Difference Between W-2 & W-3 Forms

by Mariel Loveland ; Updated November 28, 2018
Cup of coffee resting on and reflecting a statement of earnings (W-2)

Nobody likes tax time. Let’s be real: Filing your taxes is always sort of stressful – even if you hire an accountant to do it for you. To ease your tax anxiety, it’s important to fill out the proper paperwork and send it at the right time to avoid penalties. This is where the W-2 and W-3 forms come in. The IRS has a series of “W” forms, but the W-2 and W-3 are closely linked for the employer. One is always necessary, while the other may not be.

W-2 and W-3 forms are definitely similar. The main difference lies in their receiver. Copies of a W-2 form go from the employer to the employee. Copies of a form W-3 go from an employer to the Social Security Administration (along with additional copies of W-2s). So how do you file and what's the difference?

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Tips

  • Employers use W-3s to report earnings to the Social Security Administration if they’re not filing W-2s electronically.

What Is a W-2 Form?

Anyone who’s ever been an employee of a business has received a W-2 form. This is like a sister to the MISC-1099, which serves contract workers. Before starting work at a new company, employees fill out a W-4 which details all their tax withholdings. This form is then used by an employer to create a W-2. At the end of the year, a W-2 is mailed out to all employees, which lets them know their total earnings for the year and taxes withheld from their paychecks. They can use this to get a refund on their Tax Return. Depending on an employee’s withholding status, they may need to pay the IRS at the end of the year. This is typically more common with 1099 workers, who don’t have taxes withheld in advance.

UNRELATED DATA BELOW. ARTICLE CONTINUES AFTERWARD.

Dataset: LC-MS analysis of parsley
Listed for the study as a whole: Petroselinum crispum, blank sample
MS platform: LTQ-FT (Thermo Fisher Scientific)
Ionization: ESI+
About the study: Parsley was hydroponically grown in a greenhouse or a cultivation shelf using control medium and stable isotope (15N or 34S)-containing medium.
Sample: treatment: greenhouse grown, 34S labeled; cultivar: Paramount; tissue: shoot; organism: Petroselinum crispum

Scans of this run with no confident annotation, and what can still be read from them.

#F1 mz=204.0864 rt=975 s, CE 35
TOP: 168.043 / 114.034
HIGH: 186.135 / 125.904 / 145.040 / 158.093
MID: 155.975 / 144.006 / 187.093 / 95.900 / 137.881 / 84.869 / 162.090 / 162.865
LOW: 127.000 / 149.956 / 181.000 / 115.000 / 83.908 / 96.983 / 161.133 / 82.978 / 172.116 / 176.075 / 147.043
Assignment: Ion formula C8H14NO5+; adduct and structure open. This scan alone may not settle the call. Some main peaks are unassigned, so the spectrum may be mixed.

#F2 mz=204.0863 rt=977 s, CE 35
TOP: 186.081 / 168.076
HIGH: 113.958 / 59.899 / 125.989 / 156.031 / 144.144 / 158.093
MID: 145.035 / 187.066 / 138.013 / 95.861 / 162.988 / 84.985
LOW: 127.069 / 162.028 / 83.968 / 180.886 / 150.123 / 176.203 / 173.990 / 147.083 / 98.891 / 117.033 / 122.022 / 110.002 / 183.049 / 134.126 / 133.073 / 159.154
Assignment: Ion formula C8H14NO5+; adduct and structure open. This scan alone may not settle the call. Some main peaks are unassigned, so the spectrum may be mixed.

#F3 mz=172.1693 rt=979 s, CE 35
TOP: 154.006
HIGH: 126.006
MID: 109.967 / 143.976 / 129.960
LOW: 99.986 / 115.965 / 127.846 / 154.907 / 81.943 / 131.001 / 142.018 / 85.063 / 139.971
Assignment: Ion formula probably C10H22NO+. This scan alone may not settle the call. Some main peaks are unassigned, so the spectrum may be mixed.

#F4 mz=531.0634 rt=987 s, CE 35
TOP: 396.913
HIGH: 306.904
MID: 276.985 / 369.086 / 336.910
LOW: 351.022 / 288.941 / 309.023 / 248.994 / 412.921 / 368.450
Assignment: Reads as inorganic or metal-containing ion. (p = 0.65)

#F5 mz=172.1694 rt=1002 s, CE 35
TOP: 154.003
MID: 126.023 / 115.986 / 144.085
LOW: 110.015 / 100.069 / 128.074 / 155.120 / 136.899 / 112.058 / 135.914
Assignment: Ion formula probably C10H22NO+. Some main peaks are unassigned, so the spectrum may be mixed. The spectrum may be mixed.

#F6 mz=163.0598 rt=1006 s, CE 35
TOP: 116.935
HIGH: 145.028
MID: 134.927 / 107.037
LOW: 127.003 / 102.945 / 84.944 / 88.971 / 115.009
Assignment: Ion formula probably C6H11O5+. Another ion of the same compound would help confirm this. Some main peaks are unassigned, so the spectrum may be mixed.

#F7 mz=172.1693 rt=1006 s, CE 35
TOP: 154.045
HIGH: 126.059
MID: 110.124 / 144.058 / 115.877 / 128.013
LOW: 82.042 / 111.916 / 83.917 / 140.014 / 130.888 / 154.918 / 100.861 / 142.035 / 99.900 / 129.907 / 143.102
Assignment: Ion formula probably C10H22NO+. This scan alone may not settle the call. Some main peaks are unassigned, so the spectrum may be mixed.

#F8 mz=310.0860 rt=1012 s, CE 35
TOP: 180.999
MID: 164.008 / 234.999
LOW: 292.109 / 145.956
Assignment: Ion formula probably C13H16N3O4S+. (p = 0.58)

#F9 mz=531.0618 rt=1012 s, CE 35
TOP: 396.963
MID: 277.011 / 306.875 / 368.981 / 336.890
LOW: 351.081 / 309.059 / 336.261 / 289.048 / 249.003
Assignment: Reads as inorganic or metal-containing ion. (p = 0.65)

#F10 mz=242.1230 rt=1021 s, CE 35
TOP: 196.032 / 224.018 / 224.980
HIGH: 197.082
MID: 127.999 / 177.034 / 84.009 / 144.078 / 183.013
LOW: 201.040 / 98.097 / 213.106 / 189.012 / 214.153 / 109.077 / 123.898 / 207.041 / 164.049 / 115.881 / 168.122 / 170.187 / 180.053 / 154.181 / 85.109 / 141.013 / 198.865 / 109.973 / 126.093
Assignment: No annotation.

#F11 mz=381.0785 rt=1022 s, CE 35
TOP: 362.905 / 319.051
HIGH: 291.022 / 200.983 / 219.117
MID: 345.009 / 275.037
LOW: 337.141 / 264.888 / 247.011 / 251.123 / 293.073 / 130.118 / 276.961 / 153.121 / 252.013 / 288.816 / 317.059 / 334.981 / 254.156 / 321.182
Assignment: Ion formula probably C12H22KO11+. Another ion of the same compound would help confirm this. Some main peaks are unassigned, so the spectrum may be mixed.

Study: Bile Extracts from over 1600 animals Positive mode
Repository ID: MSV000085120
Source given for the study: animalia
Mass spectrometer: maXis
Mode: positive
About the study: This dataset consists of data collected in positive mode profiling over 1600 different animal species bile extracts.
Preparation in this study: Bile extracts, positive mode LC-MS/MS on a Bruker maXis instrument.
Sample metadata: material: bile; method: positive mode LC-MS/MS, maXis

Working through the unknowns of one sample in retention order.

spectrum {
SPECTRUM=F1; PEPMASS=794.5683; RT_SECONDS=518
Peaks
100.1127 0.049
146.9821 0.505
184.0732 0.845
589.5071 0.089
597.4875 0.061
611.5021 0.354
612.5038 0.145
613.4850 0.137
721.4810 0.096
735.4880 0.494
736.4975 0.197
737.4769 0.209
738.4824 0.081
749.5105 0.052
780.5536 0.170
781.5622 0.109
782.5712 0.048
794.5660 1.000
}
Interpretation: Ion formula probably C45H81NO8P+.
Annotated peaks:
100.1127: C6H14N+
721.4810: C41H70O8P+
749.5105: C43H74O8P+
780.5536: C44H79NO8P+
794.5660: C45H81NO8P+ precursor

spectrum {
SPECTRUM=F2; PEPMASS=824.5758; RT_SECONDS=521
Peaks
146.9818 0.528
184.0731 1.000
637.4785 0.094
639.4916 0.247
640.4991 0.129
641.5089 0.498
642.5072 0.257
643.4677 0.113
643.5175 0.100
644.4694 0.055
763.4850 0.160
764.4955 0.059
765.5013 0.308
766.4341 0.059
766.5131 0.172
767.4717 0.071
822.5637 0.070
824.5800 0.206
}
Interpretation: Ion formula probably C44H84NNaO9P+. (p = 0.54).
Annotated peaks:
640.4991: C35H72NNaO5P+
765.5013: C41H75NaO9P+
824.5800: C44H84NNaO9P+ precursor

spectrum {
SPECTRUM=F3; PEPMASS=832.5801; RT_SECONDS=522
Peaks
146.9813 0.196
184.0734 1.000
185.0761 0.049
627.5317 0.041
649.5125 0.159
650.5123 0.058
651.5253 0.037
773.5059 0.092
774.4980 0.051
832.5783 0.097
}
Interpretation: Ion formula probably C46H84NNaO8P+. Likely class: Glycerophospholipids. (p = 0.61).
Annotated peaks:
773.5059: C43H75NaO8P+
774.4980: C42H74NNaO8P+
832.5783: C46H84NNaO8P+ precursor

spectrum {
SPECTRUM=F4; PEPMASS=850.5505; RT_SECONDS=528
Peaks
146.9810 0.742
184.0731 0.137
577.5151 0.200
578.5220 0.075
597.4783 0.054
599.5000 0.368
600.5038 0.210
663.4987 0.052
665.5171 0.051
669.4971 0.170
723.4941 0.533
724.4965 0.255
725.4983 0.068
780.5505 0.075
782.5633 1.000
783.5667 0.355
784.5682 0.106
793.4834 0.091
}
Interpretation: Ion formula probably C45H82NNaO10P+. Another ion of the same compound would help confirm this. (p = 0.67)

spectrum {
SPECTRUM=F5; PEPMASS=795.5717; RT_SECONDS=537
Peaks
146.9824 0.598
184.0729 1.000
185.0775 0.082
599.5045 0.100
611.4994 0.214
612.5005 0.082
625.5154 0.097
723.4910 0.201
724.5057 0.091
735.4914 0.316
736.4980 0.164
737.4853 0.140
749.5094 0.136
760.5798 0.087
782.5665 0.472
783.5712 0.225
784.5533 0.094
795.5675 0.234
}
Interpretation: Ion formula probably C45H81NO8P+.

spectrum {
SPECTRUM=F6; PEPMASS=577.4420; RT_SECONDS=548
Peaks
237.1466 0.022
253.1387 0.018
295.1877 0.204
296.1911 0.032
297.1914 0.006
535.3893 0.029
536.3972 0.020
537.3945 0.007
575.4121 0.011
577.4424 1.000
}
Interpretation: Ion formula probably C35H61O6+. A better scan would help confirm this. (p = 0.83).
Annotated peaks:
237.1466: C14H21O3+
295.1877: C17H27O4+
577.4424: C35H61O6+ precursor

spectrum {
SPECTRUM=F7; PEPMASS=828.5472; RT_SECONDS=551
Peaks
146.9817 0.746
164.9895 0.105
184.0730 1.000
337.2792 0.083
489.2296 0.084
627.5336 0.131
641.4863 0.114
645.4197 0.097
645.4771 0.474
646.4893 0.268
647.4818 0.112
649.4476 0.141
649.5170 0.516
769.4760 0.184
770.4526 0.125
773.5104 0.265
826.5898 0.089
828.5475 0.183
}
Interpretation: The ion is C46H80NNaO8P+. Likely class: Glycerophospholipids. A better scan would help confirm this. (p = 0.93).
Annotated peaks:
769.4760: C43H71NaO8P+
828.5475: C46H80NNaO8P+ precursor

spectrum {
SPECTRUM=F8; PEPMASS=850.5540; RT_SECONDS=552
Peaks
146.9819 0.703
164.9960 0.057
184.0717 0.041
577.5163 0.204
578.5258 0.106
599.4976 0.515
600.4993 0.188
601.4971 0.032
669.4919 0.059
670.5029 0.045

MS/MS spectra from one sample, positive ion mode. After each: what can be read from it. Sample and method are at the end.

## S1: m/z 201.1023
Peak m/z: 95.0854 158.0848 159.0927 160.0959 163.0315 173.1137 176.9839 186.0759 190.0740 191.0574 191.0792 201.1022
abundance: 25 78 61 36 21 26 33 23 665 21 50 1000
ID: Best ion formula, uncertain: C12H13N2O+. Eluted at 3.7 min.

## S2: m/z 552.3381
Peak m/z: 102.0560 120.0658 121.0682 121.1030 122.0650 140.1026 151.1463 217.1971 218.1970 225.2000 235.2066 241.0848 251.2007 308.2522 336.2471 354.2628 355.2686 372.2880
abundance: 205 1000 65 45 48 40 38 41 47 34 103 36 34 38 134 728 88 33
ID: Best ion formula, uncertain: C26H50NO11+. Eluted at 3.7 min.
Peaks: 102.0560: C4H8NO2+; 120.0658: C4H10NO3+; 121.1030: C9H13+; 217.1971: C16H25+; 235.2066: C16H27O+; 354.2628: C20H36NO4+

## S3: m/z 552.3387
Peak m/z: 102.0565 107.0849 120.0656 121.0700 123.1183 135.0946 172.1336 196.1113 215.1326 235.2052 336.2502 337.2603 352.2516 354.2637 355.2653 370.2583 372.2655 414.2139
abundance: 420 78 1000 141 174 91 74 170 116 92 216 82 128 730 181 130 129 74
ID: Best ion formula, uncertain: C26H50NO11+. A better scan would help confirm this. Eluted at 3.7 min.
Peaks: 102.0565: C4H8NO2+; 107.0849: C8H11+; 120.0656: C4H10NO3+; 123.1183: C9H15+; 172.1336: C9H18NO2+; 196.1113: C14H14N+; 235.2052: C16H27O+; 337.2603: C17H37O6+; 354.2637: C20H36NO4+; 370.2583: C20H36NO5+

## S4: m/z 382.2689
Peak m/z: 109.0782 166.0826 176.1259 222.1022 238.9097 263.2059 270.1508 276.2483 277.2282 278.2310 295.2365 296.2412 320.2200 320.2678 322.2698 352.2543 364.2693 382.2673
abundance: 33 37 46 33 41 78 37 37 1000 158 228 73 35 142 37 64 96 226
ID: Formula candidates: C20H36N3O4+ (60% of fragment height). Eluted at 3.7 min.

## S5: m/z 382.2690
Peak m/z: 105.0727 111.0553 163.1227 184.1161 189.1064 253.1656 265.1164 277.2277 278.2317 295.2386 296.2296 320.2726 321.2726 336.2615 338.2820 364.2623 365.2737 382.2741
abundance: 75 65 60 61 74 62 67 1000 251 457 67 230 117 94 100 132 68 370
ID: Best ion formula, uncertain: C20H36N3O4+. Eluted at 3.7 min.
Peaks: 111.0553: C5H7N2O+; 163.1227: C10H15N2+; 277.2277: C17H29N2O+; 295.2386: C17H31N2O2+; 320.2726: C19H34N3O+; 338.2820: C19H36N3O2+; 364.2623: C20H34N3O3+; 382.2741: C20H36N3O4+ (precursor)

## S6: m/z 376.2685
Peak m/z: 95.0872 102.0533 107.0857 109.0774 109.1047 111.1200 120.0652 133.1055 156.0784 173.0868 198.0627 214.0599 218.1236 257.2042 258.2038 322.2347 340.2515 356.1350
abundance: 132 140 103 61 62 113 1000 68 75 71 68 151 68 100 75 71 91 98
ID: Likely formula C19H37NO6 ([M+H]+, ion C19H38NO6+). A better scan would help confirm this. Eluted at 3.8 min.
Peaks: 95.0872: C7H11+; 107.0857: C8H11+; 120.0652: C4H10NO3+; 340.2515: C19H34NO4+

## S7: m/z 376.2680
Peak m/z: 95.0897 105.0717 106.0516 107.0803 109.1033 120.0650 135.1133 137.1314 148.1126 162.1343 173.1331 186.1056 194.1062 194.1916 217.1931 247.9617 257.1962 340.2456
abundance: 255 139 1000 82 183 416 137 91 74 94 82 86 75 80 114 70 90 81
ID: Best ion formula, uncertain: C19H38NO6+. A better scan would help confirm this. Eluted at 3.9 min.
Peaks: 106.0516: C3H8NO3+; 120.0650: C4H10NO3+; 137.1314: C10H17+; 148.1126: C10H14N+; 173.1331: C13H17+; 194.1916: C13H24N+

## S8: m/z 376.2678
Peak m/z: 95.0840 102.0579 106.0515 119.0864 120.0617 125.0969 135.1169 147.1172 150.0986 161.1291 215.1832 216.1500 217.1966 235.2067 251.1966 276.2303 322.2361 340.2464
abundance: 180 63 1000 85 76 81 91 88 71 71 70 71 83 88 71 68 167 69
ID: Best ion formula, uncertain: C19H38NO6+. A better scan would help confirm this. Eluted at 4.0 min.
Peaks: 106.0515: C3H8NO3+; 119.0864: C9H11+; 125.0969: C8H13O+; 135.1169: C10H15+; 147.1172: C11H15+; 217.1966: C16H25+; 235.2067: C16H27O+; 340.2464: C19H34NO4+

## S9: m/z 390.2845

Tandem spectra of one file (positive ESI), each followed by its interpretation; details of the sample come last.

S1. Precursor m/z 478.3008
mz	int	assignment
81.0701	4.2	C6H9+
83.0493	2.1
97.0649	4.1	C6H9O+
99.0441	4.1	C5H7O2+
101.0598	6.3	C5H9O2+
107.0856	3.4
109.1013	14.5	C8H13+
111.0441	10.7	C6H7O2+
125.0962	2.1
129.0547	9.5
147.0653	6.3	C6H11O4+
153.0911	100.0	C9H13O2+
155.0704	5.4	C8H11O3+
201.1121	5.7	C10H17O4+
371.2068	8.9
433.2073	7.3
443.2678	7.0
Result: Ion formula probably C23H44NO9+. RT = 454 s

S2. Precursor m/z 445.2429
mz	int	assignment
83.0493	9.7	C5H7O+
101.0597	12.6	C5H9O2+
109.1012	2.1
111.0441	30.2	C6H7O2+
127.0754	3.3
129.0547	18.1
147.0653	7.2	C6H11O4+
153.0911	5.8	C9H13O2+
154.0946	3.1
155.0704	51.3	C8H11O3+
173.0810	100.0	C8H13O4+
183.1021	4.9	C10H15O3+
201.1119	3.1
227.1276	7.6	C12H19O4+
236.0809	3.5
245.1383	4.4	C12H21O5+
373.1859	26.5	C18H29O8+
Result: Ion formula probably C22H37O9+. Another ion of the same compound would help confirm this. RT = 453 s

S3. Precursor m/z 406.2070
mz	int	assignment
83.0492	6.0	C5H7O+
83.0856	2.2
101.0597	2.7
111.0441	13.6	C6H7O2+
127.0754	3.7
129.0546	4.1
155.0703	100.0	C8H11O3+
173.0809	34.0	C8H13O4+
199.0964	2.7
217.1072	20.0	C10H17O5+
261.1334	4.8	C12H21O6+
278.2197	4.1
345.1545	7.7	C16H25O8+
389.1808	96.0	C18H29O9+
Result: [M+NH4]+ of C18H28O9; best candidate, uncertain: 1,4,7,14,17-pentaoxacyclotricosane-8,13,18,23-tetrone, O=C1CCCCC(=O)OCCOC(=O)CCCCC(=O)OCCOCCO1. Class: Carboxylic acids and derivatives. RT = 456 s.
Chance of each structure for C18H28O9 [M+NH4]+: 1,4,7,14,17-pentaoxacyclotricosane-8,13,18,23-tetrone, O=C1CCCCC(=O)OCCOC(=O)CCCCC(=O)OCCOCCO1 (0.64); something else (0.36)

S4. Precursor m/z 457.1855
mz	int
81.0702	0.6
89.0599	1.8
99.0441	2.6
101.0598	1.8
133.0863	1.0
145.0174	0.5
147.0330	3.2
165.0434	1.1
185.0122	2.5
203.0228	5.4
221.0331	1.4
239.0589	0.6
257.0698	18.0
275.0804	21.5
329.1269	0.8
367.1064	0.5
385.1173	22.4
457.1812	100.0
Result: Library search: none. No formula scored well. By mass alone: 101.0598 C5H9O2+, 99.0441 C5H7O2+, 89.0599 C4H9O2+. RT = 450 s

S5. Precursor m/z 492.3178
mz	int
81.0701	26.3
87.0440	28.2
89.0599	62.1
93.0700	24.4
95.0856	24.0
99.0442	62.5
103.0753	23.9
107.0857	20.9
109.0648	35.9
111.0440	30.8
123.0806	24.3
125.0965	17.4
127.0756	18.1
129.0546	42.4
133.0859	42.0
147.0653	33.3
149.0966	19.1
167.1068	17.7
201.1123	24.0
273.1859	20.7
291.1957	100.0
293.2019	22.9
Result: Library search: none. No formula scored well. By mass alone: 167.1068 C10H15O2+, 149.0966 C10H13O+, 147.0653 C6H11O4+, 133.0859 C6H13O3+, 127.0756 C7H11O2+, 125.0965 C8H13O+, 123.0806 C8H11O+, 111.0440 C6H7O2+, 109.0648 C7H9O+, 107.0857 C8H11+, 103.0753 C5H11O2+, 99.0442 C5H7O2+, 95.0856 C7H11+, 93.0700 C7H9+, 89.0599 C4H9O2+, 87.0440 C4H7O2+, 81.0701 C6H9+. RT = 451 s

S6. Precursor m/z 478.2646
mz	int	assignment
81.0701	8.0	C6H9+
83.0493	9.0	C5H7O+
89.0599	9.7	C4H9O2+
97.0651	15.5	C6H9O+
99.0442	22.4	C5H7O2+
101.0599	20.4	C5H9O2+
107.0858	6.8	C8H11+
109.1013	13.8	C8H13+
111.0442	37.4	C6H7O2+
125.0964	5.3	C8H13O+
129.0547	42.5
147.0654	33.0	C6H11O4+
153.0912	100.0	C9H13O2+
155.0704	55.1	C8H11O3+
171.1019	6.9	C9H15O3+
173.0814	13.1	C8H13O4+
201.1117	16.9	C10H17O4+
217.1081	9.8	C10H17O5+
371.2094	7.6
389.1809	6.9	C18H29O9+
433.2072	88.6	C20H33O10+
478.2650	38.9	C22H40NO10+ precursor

W-2 forms are a requirement for every employer with employees. The IRS claims employers must report the wages of each employee as long as they:

  • Had income tax, Social Security or Medicare taxes withheld.
  • Had income tax that would have been withheld, as long as they only claimed one withholding allowance or did not claim an exemption on their W-4.

What Is A W-3 Form?

Public benefits are a saving grace for those who fall below the poverty line. At the end of the day, we all pay into them, and we’re all entitled to collect them under certain circumstances. For example, those over the age of 65 can collect Social Security as long as they’ve paid enough into the system. Those below the poverty line qualify for Medicare. The Social Security Administration needs to know exactly how much employers are paying into the systems, and that’s where a W-3 comes in.

If you’re an employee, you’ve likely never dealt with a W-3 form. This is used strictly by employers. At the end of the year, employers use a W-3 to report the earnings, Medicare wages and Social Security wages of all their employees. This document gets sent to the Social Security Administration no later than February. The catch is that it also has to include the W-2 tax forms of every employee. If you’ve got 10 employees, you need to send in 10 W-2 forms. The totals from all those W-2 forms added up should be equal to what you report on your form W-3.

Mailing A W-2 and W-3

Employers know that W-2 forms come with a whole lot of copies – six to be exact. So, which is the right one to send along with your W-3? Copy A gets sent to the Social Security Administration, meaning this is what you’ll attach to your W-3. Copy B and C go straight to your employees. They’ll send the former to the IRS and hold onto the latter for their personal records should they ever be audited. Copy D gets filed away in your records just in case you're ever audited.